Harsh winter weather across the country from heavy snow to flooding throughout the Midwest continues to cause disruptions in the cattle industry. That said, the March 1 feedlot inventory was 11.796 million head, 100.7% of a year ago and the largest March on-feed inventory since 2008, according to Derrell Peel, livestock marketing specialist at Oklahoma State University.
Peel said over the past 12 months the average feedlot inventory was 11.529 million head, the largest 12-month moving average since January 2000. For the last twelve months, feedlot inventories have averaged 11.1% higher than the annual average of the October 2014 low.
He said March weather combined with previous winter conditions continue to create uncertainty about cattle market conditions.
“The long cold winter has been characterized by persistent and deep snow in some places and wet, sloppy conditions in others. Now floods are devastating large regions along the Mississippi and Missouri river basins with additional flooding expected. The impacts on crop and livestock markets are likely to be felt for many weeks and months to come,” Peel said.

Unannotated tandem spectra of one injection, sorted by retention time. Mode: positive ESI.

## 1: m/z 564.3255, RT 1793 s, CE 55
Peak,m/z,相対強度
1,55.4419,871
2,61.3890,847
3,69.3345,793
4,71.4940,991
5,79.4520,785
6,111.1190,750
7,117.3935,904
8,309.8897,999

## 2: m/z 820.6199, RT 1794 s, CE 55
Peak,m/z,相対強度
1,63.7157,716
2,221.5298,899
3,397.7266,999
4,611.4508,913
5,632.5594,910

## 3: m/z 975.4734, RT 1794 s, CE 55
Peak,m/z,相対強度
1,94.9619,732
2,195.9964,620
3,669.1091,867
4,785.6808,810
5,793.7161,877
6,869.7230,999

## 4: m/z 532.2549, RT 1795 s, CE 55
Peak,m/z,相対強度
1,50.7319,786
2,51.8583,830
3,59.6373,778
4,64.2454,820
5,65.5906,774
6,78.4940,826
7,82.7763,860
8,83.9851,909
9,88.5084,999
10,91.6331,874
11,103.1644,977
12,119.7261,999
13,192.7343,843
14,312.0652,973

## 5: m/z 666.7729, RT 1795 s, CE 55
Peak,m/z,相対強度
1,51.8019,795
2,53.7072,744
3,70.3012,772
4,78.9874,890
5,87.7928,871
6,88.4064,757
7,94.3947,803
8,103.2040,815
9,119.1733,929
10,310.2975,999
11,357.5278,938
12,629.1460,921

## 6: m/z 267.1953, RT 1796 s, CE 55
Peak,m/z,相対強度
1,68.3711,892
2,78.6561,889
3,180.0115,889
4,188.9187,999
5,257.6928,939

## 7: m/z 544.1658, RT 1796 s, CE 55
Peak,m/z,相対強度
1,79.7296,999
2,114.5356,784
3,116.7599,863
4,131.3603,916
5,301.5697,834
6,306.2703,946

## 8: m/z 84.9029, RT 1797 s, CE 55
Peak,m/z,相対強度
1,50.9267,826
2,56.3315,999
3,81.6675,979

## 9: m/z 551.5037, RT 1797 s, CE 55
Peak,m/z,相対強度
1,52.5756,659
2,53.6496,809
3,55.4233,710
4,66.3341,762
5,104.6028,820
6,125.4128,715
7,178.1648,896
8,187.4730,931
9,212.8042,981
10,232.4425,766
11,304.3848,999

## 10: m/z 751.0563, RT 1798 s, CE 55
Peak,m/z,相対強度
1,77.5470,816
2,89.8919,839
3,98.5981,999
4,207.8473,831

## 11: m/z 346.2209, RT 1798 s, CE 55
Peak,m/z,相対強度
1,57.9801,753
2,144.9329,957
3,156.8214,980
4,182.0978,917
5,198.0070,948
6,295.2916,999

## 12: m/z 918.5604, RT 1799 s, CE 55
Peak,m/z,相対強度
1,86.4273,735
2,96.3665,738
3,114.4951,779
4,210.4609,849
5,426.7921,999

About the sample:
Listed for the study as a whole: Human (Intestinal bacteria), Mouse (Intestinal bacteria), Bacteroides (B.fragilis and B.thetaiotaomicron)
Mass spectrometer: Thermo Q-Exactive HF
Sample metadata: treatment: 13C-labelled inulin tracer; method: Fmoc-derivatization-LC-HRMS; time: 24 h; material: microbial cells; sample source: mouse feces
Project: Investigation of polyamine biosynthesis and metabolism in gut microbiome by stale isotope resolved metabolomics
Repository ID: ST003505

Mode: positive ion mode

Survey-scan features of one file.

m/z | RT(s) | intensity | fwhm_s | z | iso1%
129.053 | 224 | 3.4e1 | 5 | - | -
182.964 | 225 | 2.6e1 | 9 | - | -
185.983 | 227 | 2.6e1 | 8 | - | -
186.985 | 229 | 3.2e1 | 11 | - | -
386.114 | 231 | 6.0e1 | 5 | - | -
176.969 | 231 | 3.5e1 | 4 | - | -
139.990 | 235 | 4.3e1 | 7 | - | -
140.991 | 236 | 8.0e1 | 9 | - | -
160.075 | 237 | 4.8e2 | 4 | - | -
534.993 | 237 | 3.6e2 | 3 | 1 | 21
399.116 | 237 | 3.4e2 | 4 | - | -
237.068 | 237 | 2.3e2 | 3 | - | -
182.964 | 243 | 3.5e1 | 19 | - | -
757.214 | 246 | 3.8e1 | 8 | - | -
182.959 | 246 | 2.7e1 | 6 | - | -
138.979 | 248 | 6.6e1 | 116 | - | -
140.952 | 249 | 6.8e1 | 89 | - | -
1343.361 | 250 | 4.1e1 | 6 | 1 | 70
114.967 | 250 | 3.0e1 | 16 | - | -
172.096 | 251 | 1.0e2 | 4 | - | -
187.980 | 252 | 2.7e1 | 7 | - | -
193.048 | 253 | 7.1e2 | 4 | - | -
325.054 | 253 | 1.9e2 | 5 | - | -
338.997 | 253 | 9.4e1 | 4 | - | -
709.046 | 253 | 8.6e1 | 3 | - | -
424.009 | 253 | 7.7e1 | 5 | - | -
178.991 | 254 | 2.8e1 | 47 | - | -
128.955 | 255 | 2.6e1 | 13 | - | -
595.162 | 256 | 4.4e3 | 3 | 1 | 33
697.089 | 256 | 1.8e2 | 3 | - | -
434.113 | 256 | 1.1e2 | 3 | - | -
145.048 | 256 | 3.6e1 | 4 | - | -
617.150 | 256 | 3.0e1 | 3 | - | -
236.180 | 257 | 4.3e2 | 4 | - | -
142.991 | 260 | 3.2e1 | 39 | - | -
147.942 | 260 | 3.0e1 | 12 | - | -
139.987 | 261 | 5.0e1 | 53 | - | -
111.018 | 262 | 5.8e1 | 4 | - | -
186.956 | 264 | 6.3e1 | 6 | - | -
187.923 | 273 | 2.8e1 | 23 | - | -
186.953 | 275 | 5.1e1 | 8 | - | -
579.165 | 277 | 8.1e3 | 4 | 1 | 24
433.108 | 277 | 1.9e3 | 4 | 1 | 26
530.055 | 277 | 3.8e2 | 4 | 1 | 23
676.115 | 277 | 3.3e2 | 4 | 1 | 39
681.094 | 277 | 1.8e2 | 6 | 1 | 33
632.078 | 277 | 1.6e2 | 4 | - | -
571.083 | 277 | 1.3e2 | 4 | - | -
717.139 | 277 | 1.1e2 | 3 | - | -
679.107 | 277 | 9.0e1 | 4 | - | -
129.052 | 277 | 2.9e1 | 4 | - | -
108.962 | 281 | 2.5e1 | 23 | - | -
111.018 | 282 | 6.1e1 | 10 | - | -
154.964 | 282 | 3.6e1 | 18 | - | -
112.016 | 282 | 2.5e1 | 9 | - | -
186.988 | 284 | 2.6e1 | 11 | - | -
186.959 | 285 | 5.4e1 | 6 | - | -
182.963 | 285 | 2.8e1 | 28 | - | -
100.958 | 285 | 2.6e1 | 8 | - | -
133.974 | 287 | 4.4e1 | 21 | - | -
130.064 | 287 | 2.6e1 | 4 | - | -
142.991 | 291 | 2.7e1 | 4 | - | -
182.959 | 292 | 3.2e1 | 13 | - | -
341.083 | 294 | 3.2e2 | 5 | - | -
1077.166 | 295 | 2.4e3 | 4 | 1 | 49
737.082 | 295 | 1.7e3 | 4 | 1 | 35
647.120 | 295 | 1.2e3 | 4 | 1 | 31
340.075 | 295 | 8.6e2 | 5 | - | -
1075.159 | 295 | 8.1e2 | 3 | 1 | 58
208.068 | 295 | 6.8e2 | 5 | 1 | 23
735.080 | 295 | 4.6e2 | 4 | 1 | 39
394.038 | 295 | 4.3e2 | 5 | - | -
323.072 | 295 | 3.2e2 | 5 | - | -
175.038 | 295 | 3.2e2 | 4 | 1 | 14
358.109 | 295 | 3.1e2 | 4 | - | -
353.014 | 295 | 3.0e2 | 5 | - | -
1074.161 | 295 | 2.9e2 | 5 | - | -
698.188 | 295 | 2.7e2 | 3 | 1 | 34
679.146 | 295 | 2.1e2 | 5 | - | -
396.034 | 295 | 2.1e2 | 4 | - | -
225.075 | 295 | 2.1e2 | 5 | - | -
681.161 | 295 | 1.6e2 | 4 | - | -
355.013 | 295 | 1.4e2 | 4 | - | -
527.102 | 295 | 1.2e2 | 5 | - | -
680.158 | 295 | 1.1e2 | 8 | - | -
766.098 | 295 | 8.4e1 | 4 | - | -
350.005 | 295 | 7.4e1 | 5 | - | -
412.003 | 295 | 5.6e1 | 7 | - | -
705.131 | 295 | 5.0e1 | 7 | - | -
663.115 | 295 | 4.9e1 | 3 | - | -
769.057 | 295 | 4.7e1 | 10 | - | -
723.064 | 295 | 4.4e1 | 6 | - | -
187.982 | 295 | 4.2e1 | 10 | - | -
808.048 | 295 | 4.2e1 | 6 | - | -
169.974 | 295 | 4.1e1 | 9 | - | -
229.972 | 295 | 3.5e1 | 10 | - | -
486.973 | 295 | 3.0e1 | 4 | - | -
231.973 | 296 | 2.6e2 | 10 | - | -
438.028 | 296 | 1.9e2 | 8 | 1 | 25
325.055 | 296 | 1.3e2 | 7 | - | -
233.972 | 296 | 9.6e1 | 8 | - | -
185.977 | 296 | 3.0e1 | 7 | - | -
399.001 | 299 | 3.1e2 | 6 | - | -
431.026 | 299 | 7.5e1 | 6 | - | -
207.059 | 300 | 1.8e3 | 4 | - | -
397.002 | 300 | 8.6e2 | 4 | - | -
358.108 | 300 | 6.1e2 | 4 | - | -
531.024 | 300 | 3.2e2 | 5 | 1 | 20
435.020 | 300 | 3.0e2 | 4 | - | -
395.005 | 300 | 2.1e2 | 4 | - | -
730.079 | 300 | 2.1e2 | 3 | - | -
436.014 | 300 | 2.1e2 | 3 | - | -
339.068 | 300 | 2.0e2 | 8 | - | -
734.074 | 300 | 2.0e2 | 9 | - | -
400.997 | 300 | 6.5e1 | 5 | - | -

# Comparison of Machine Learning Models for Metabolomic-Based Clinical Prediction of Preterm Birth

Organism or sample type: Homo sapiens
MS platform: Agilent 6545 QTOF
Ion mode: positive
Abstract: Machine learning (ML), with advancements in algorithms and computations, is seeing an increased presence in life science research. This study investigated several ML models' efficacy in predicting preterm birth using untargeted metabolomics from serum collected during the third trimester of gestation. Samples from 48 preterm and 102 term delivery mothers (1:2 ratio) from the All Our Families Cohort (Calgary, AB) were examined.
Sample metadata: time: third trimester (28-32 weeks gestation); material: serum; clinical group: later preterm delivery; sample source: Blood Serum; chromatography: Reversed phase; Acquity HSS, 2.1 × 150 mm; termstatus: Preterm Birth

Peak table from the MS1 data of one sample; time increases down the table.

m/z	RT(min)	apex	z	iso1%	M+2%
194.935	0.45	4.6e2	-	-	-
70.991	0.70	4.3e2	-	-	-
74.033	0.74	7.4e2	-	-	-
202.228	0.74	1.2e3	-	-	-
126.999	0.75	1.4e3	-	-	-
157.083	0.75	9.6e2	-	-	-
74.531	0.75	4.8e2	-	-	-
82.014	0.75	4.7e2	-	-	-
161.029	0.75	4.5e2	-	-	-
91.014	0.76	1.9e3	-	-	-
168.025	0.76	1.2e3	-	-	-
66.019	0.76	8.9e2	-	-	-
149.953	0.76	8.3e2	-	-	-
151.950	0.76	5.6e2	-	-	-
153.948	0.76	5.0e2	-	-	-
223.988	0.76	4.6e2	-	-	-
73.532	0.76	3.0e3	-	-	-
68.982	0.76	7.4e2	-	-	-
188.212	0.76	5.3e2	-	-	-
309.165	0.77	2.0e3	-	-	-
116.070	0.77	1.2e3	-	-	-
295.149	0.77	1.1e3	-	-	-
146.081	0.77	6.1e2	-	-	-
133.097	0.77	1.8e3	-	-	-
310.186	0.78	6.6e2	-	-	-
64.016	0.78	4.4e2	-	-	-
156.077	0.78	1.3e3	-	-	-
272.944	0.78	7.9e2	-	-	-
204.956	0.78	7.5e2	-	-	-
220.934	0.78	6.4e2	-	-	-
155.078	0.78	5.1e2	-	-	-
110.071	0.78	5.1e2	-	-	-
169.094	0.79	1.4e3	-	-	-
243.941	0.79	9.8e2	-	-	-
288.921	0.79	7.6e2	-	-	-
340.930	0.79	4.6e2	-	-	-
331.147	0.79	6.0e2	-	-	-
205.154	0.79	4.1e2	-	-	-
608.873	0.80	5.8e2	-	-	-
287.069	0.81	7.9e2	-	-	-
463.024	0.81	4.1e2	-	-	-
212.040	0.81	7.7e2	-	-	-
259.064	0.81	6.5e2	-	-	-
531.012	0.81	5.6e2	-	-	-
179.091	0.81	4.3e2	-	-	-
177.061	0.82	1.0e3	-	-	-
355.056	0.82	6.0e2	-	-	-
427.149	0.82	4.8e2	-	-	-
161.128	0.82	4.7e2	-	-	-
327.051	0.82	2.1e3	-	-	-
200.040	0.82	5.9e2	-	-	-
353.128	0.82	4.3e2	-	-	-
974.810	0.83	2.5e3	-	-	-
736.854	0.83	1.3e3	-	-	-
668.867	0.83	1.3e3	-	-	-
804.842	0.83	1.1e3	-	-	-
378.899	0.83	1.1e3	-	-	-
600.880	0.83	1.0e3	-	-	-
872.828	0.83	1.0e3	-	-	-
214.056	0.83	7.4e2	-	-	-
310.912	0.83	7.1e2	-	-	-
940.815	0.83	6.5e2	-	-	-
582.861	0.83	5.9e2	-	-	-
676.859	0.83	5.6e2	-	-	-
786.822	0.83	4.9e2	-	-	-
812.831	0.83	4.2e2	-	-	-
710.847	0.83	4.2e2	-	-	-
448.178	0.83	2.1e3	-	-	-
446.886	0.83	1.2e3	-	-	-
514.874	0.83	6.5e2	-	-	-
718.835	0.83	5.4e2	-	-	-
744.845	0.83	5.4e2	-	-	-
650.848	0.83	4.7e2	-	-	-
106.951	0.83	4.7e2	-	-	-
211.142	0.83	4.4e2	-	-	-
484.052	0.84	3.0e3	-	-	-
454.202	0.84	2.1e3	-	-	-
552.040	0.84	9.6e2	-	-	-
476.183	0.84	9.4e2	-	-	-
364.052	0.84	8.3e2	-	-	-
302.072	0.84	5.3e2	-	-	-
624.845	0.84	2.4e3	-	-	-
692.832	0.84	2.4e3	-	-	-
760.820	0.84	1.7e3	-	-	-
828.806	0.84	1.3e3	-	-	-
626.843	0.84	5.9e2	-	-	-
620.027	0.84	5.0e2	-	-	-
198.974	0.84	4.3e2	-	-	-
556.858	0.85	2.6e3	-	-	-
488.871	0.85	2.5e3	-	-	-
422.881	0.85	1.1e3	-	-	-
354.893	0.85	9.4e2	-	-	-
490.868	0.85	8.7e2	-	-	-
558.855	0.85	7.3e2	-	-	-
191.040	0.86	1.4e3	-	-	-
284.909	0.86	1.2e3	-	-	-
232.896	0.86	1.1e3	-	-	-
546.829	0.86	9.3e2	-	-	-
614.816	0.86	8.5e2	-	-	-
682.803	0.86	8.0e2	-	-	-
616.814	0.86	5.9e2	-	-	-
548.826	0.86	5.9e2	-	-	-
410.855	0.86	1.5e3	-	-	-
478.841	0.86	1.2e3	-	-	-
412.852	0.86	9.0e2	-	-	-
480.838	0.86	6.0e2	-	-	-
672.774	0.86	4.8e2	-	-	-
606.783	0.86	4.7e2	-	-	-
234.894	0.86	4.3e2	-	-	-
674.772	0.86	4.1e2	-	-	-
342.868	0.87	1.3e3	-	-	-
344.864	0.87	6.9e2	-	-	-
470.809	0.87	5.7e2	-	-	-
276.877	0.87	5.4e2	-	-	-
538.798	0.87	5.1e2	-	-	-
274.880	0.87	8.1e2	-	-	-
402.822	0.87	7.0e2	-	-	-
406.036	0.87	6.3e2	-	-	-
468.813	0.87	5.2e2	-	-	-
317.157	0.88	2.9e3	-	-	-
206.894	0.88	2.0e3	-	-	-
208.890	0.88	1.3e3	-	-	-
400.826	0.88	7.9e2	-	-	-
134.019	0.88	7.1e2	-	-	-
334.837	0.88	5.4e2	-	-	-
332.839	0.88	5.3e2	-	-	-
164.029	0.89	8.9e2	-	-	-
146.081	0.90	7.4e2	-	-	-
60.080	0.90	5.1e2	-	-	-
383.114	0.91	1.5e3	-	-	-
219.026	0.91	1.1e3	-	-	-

On the crop side, losses of stored grain, hay and other products will have immediate impacts on the producers affected and perhaps on broader markets. Disruptions to transportation may be the biggest impact with truck, rail and river transportation all impacted by the floods and associated damage and likely to be affected for weeks ahead.
Peel said the cattle and beef markets are being impacted with lower fed cattle weights, lost performance and increased animal morbidity and mortality. He added the timing of the recent floods are “particularly insidious” given that it is calving season for many cow-calf operations.
“This is likely to result in cattle losses even greater than would be expected during floods. It will take many weeks to fully assess the cattle losses due to winter weather and the floods,” Peel said.
Boxed beef cutout values have remained high throughout the first quarter of this year. Fed (steer and heifer) slaughter is down fractionally year-over-year, and carcass weights are lighter which is expected to reduce overall beef production by 1.4% this year.
He said fed cattle prices have pushed higher seasonally and may see an extended opportunity for a spring peak given the on-going weather impacts.